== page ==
The Three Distilleries Path on Islay

Port Ellen in the South of Islay and the opening pages of this month’s iScot article

It’s a winning combination. A glorious walk on a Scottish island combined with visits to some of Scotland’s finest distilleries. But what makes The Three Distilleries Path even more inviting is the fact that the route is chock-a-block with historical and archaeological sites.

You can wend your way through this ancient landscape, moulded into shape hundreds-of-millions of years ago, and discover the effect the island’s unusual geological make-up has in the creation of its unique and very distinctive whiskies. Whiskies that all come from one not-very-large island, and yet have an unexpected range and variety of tastes.

The starting point of the path at Port Ellen

You can look, and pause to wonder, at the standing stones our neolithic ancestors took such pains to raise. Mysterious stone circles. The wells that were so important to our Celtic forefathers. The tumbled remains of stone walls that reveal the sites of early Christian chapels. Mighty Dunyvaig Castle, powerful even in its ruinous state, as it guards the entrance to Lagavulin Bay. The sad tale of an act of kindness that led to the death of the settlement of Solam and all its inhabitants.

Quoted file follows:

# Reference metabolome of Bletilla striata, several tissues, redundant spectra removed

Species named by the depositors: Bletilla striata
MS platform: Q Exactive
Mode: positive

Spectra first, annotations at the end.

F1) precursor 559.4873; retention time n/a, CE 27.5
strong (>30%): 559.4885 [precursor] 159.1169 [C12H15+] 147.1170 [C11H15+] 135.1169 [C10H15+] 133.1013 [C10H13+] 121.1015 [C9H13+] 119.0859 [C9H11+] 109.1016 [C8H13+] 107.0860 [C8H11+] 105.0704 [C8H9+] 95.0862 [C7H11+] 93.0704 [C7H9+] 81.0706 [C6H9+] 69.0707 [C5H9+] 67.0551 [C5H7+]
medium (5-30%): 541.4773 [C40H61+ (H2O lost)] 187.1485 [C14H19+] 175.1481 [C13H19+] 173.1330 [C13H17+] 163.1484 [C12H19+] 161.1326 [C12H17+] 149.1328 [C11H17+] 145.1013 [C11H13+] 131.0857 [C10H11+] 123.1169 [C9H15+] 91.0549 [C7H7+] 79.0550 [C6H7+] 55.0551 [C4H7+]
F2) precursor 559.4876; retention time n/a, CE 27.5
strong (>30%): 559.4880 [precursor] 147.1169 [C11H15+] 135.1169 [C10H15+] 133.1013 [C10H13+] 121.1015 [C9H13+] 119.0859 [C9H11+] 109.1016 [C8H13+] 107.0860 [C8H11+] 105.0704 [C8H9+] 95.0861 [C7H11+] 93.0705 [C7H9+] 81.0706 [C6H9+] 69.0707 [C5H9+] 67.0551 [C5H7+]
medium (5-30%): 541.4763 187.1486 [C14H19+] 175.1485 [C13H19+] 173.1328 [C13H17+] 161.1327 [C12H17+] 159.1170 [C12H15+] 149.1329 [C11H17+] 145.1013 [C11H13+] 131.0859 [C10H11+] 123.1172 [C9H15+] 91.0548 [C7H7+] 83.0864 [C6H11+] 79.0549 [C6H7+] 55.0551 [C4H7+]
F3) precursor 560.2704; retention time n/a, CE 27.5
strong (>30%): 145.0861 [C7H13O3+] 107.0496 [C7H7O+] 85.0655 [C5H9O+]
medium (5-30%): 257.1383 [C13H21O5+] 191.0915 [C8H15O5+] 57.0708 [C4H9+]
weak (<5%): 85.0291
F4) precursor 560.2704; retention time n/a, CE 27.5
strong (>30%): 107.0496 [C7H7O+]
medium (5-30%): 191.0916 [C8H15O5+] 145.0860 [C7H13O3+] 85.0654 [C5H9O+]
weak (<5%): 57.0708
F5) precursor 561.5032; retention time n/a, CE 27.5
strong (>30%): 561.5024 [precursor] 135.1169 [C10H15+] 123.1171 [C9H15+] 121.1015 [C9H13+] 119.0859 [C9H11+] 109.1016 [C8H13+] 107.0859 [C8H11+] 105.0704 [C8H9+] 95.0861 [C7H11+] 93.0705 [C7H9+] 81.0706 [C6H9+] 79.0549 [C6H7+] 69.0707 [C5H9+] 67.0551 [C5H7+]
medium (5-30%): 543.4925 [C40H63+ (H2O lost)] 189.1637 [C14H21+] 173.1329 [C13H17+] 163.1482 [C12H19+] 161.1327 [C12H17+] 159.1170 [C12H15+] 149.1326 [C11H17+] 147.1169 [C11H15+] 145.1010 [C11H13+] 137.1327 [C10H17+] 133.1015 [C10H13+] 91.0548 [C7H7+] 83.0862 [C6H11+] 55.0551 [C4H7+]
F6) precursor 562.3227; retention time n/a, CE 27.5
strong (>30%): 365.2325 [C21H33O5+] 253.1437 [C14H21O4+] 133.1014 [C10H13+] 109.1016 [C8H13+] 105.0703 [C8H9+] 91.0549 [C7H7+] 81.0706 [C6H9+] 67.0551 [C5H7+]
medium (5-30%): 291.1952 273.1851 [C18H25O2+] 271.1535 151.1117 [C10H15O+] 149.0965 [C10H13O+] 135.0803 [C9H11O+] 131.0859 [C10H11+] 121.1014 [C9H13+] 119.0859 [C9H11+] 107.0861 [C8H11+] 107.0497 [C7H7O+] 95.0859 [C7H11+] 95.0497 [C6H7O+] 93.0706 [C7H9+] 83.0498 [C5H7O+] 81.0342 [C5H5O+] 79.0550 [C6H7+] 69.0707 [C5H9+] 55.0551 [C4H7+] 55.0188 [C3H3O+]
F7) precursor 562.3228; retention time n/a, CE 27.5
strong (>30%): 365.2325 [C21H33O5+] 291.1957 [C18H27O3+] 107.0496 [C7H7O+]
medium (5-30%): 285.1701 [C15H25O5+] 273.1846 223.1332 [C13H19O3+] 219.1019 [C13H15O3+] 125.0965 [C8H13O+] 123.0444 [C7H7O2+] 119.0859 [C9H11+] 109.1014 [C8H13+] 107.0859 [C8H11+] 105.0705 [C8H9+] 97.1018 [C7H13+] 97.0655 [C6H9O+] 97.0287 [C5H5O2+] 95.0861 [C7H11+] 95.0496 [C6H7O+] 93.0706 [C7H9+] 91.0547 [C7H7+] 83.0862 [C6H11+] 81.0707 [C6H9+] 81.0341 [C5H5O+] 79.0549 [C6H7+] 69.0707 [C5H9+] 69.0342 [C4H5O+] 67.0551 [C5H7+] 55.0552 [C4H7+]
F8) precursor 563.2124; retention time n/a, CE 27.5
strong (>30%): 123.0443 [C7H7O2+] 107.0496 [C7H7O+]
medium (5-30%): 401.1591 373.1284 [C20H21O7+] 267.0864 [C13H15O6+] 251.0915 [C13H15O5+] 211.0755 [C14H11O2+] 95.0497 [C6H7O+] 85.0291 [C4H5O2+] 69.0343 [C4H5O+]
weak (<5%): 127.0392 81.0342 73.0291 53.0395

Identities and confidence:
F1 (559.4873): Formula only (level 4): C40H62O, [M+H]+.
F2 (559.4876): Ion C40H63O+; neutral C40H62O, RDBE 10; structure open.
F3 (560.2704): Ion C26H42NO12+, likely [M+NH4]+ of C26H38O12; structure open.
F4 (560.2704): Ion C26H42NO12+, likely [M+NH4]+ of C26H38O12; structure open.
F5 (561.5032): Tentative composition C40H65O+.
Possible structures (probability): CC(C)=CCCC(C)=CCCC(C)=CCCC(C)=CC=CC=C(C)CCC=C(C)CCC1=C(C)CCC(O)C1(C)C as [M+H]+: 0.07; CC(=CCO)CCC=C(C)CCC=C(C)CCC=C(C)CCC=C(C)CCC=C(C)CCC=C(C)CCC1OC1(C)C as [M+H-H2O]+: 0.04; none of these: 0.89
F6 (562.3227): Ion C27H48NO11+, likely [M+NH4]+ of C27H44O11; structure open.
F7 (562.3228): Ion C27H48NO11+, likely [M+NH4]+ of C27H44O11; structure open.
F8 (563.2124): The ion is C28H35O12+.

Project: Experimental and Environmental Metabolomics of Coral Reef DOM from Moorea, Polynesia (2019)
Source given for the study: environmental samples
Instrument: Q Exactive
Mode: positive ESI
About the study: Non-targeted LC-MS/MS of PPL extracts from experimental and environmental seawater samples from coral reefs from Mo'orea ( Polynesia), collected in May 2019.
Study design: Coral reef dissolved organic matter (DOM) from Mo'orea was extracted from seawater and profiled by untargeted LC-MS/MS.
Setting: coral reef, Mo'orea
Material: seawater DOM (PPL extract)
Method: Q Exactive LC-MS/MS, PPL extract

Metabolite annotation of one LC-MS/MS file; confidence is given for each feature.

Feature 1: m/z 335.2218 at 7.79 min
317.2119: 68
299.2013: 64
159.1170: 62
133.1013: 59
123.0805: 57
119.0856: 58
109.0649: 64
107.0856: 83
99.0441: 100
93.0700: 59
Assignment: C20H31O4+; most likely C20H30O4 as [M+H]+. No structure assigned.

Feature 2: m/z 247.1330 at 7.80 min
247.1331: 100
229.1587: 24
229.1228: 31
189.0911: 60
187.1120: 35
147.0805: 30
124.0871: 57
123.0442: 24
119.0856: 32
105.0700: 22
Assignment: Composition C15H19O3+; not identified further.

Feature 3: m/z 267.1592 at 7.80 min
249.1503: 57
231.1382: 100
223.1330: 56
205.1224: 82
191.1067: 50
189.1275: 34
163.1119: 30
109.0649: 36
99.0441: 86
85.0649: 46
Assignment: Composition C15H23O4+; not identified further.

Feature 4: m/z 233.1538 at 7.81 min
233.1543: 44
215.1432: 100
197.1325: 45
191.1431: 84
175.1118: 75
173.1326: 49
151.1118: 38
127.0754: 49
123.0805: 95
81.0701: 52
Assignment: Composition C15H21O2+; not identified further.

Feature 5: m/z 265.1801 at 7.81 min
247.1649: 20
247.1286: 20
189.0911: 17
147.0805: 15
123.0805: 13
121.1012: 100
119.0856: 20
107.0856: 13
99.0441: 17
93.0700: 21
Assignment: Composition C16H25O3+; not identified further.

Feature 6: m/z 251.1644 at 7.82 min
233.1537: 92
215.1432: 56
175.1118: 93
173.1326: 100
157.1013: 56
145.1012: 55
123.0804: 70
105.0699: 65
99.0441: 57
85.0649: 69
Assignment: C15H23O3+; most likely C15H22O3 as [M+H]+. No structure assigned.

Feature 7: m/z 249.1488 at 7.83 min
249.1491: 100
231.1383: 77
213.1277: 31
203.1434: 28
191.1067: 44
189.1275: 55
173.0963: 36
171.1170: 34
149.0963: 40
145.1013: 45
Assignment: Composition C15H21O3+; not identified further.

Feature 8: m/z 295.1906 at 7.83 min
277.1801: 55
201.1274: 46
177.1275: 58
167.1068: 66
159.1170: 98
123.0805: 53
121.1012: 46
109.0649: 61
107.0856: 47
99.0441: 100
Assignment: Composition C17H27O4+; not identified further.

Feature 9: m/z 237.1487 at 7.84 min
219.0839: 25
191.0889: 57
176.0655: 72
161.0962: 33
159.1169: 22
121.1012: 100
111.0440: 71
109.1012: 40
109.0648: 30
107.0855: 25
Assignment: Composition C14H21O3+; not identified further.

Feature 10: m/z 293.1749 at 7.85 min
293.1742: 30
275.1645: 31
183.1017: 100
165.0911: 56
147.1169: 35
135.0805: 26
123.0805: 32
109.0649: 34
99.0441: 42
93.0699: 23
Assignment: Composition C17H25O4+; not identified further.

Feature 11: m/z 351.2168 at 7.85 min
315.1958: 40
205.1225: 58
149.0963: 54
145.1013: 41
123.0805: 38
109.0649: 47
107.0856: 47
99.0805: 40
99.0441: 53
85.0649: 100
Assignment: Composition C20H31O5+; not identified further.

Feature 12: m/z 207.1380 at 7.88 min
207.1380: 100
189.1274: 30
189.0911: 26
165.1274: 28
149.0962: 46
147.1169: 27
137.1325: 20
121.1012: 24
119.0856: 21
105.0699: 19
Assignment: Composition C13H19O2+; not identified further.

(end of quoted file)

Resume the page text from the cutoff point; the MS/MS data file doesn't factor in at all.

The wide skies. The ever present sea. The abundant plant-life.  The winged and four-legged wildlife. The hills to climb. The lochs to fish. The peace and tranquility. Both the calm and the stormy weather. A place to enjoy and explore whatever the elements may throw at you!

And of course an island that, more than any other, really does offer whisky galore!

iScot Magazine

Plague, Priests and Pirates – Islay’s intriguing past

The standing stone by Cill Tobar Lasrach

From Port Ellen on the south of Islay to Kildalton, five miles to the east, lies a wealth of archaeological and historic sites, all of which add to the rich story of this beautiful island.  Ancient place names, standing stones, early Christian ruins, a battle-scarred castle, deserted villages, shipwrecks, the tragedy of the plague village of Solam, beautiful and weathered medieval crosses – all speak silently and potently of the lives of those who lived here in days gone by.  It’s an area of the island that I know well and have written about in Scottish Islands ExplorerI would recommend a visit to everyone.